Green Red Rock looks at to what extent do geologic representations of Western Australia reproduce colonial legacies through multiple forms of extraction. Green red rock as an archival platform starts to actively scrutinise how we are collectively applying themes, ideas and visual tropes of cartographic traditions to the representation of current inland Australia. Green Red Rock is an archival platform that embodies the logics of cartography to disrupt our notion, our understanding, of how the landscape has been imagined. Through incorporating a critical narrative that runs against the settler colonial view. The platform incorporates a process of learning, unlearning and relearning with the outcome embodying this entire process. 

Intervening into our ways of seeing through 4 different levels; various forms of cartography, scanned aerial imagery and legislative and access perspectives, the archival platform actively scrutinises and disrupts the representation of the landscape.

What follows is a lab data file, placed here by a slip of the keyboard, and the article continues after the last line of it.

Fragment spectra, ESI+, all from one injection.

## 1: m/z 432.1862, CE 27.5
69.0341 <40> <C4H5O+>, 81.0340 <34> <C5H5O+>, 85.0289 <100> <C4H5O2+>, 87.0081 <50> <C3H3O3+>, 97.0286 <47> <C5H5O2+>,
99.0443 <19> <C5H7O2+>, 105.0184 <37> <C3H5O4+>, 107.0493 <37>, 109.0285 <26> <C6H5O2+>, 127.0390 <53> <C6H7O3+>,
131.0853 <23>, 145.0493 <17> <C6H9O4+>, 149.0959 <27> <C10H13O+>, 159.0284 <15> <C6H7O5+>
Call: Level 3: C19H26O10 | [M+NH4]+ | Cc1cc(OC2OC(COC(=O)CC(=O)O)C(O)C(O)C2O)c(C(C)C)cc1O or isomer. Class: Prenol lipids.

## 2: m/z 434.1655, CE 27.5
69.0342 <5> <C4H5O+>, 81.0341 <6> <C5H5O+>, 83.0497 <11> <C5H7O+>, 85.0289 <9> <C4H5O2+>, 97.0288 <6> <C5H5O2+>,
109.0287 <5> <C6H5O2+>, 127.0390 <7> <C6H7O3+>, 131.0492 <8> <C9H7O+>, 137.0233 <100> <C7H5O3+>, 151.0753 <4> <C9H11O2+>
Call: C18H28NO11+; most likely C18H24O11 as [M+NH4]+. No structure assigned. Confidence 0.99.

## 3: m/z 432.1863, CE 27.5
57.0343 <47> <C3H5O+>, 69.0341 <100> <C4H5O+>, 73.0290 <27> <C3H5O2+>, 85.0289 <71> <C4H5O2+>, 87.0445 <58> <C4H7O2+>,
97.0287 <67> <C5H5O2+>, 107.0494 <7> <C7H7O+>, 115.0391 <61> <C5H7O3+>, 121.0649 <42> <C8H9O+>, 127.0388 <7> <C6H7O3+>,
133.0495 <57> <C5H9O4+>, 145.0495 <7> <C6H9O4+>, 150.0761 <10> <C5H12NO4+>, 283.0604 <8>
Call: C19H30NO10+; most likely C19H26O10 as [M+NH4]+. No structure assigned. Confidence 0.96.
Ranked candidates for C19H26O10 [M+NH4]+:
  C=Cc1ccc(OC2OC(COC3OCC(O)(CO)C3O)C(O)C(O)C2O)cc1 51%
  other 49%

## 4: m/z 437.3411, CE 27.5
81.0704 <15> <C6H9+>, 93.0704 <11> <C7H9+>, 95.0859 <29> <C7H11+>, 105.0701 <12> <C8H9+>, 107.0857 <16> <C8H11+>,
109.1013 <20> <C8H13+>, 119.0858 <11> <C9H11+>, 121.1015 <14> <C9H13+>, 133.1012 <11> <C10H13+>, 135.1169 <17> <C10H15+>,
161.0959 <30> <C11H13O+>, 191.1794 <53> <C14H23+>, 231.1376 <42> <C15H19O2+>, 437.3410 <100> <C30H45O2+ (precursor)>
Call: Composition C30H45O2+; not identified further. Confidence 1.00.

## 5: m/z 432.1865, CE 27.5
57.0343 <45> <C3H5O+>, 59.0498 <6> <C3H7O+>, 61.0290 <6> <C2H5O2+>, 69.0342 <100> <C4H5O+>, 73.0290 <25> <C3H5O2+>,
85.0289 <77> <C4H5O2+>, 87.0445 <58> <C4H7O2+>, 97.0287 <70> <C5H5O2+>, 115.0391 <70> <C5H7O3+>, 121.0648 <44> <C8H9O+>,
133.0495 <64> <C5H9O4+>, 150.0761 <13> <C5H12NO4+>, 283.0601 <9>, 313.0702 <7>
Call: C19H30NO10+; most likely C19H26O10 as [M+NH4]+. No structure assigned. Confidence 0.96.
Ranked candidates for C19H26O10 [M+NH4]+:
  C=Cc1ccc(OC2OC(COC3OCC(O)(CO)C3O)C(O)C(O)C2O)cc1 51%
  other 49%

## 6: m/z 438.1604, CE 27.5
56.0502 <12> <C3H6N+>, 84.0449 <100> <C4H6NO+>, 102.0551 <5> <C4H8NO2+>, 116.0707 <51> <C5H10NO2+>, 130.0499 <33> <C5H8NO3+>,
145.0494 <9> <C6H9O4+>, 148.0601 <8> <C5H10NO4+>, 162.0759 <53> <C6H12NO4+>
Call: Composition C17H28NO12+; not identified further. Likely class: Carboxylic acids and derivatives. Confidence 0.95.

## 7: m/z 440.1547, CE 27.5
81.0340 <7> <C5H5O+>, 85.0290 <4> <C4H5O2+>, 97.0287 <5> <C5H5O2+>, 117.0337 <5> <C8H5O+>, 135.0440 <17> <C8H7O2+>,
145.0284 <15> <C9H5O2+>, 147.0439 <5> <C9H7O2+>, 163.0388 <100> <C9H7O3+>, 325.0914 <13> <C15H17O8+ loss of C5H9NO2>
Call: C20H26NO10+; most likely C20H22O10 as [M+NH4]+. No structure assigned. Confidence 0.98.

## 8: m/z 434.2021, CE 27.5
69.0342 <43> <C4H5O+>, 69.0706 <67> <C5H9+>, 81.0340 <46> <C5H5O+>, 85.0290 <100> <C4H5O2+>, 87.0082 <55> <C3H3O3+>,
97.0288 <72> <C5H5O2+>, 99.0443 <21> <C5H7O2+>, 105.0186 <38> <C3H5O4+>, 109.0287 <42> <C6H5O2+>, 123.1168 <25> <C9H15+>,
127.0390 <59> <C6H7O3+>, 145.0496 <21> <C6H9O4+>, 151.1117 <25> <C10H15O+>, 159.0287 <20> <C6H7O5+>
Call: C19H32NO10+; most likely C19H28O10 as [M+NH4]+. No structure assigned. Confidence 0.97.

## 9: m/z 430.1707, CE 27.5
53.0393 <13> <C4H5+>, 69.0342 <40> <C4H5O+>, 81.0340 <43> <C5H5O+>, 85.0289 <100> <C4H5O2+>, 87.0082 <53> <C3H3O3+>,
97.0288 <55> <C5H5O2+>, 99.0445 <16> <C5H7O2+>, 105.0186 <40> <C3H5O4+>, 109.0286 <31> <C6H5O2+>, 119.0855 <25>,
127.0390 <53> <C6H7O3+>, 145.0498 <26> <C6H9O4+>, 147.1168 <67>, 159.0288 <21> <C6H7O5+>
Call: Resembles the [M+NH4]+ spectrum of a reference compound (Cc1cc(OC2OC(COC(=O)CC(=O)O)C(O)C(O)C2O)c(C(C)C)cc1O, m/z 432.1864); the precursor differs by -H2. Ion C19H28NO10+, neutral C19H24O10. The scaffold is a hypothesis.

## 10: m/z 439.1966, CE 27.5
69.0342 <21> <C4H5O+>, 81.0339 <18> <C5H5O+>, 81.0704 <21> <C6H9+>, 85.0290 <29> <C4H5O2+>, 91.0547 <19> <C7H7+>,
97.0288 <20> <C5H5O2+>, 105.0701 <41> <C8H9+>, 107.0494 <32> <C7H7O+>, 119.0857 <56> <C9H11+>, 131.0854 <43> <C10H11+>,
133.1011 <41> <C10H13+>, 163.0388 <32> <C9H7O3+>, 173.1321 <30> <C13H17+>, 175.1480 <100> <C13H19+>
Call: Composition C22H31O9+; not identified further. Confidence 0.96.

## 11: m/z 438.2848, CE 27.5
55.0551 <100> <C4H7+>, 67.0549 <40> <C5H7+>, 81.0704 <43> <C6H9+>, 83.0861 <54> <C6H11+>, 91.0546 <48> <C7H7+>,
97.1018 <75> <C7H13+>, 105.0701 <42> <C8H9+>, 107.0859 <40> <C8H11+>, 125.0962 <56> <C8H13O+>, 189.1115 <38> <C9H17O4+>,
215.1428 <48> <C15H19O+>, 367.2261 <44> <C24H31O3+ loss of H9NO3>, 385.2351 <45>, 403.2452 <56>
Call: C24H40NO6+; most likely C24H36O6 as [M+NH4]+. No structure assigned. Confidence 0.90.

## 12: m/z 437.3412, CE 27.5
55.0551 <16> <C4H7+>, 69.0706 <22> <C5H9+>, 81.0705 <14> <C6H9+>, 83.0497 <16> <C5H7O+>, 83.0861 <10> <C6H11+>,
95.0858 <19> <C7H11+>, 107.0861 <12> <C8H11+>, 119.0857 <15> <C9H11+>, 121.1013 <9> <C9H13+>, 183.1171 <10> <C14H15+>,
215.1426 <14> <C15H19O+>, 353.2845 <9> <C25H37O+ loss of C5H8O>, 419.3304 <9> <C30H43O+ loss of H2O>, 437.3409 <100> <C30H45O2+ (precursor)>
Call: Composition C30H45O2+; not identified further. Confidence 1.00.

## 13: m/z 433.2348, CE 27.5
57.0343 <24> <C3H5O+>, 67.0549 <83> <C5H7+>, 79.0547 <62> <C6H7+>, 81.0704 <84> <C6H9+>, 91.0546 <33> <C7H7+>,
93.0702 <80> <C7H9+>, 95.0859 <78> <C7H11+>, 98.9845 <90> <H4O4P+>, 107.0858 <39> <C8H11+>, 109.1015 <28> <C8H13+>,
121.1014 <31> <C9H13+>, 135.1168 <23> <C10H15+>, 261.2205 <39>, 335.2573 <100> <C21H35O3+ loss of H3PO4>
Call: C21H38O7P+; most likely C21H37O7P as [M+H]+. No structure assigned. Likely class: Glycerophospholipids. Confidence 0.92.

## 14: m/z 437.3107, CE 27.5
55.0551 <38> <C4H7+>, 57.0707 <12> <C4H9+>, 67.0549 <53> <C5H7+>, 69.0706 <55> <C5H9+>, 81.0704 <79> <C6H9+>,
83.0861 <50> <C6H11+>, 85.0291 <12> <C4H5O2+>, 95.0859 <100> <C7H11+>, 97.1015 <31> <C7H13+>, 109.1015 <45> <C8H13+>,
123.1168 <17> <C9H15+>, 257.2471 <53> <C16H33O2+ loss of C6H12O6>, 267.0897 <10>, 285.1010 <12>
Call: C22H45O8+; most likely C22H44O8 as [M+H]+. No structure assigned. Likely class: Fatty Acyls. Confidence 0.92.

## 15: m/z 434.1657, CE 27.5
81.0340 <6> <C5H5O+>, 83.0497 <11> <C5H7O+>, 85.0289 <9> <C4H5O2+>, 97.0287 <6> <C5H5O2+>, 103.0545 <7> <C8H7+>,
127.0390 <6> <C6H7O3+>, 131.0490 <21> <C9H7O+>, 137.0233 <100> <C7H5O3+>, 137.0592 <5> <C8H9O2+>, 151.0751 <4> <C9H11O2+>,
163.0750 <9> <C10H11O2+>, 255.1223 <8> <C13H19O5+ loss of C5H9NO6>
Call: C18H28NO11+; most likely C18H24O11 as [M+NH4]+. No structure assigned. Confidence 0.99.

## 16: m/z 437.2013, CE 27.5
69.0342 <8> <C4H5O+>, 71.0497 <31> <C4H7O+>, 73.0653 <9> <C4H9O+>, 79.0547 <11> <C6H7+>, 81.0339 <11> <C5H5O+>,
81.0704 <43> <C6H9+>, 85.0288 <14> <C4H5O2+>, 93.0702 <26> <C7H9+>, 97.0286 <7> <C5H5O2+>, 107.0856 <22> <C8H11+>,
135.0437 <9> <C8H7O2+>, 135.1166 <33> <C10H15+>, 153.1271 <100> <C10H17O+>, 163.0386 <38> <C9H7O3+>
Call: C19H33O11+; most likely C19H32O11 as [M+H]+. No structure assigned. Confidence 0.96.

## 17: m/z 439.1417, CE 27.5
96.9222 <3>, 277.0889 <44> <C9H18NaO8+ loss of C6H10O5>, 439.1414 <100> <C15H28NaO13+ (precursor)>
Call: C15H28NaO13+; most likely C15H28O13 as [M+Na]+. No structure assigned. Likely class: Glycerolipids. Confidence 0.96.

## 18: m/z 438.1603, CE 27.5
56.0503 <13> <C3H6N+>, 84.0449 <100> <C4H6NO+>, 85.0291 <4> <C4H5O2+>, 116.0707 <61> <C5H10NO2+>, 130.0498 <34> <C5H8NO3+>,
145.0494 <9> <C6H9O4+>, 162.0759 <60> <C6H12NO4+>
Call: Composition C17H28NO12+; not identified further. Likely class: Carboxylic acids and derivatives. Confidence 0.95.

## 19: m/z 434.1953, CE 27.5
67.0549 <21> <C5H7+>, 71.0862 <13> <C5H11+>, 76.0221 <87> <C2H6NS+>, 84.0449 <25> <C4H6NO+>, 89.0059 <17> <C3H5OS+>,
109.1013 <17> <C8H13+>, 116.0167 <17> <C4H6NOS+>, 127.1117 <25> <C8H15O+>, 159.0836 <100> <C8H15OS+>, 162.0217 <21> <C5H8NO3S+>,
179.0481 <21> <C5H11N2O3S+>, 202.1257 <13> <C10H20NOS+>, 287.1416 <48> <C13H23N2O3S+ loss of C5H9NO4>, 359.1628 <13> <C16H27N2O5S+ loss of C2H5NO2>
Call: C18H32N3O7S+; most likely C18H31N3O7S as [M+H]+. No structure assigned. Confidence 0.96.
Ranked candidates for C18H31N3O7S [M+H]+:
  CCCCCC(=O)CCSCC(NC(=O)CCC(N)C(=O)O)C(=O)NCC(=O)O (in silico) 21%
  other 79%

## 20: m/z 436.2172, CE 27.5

Medium:

Film

Size:

1920 x 1080
Storage of Value
As the Buildings Go Up, the Mines Go Down.
Indeterminate Landscape and it's Multiple Stakeholders
Storage of Heritage
Storage of Information
Site/ Non-Site

Through incorporating multiple scales, spaces, times and viewpoints, the layering representation aims to disrupt the totalising system imposed on the land and draw connections to the multiple stakeholders.

The storage of value within the rock explores questions around the extraction of matter, the organisation of mining corporations, government bodies and 1st nation people within the landscape. Regardless of the removal of terra nullius and the granting of native title, strategic and organised corporations continue to re-penetrate this land due to the weak land rights. The railway line, a conjunctural infrastructure fulfils its primary role of transporting stolen land out and flowing mining corporations in.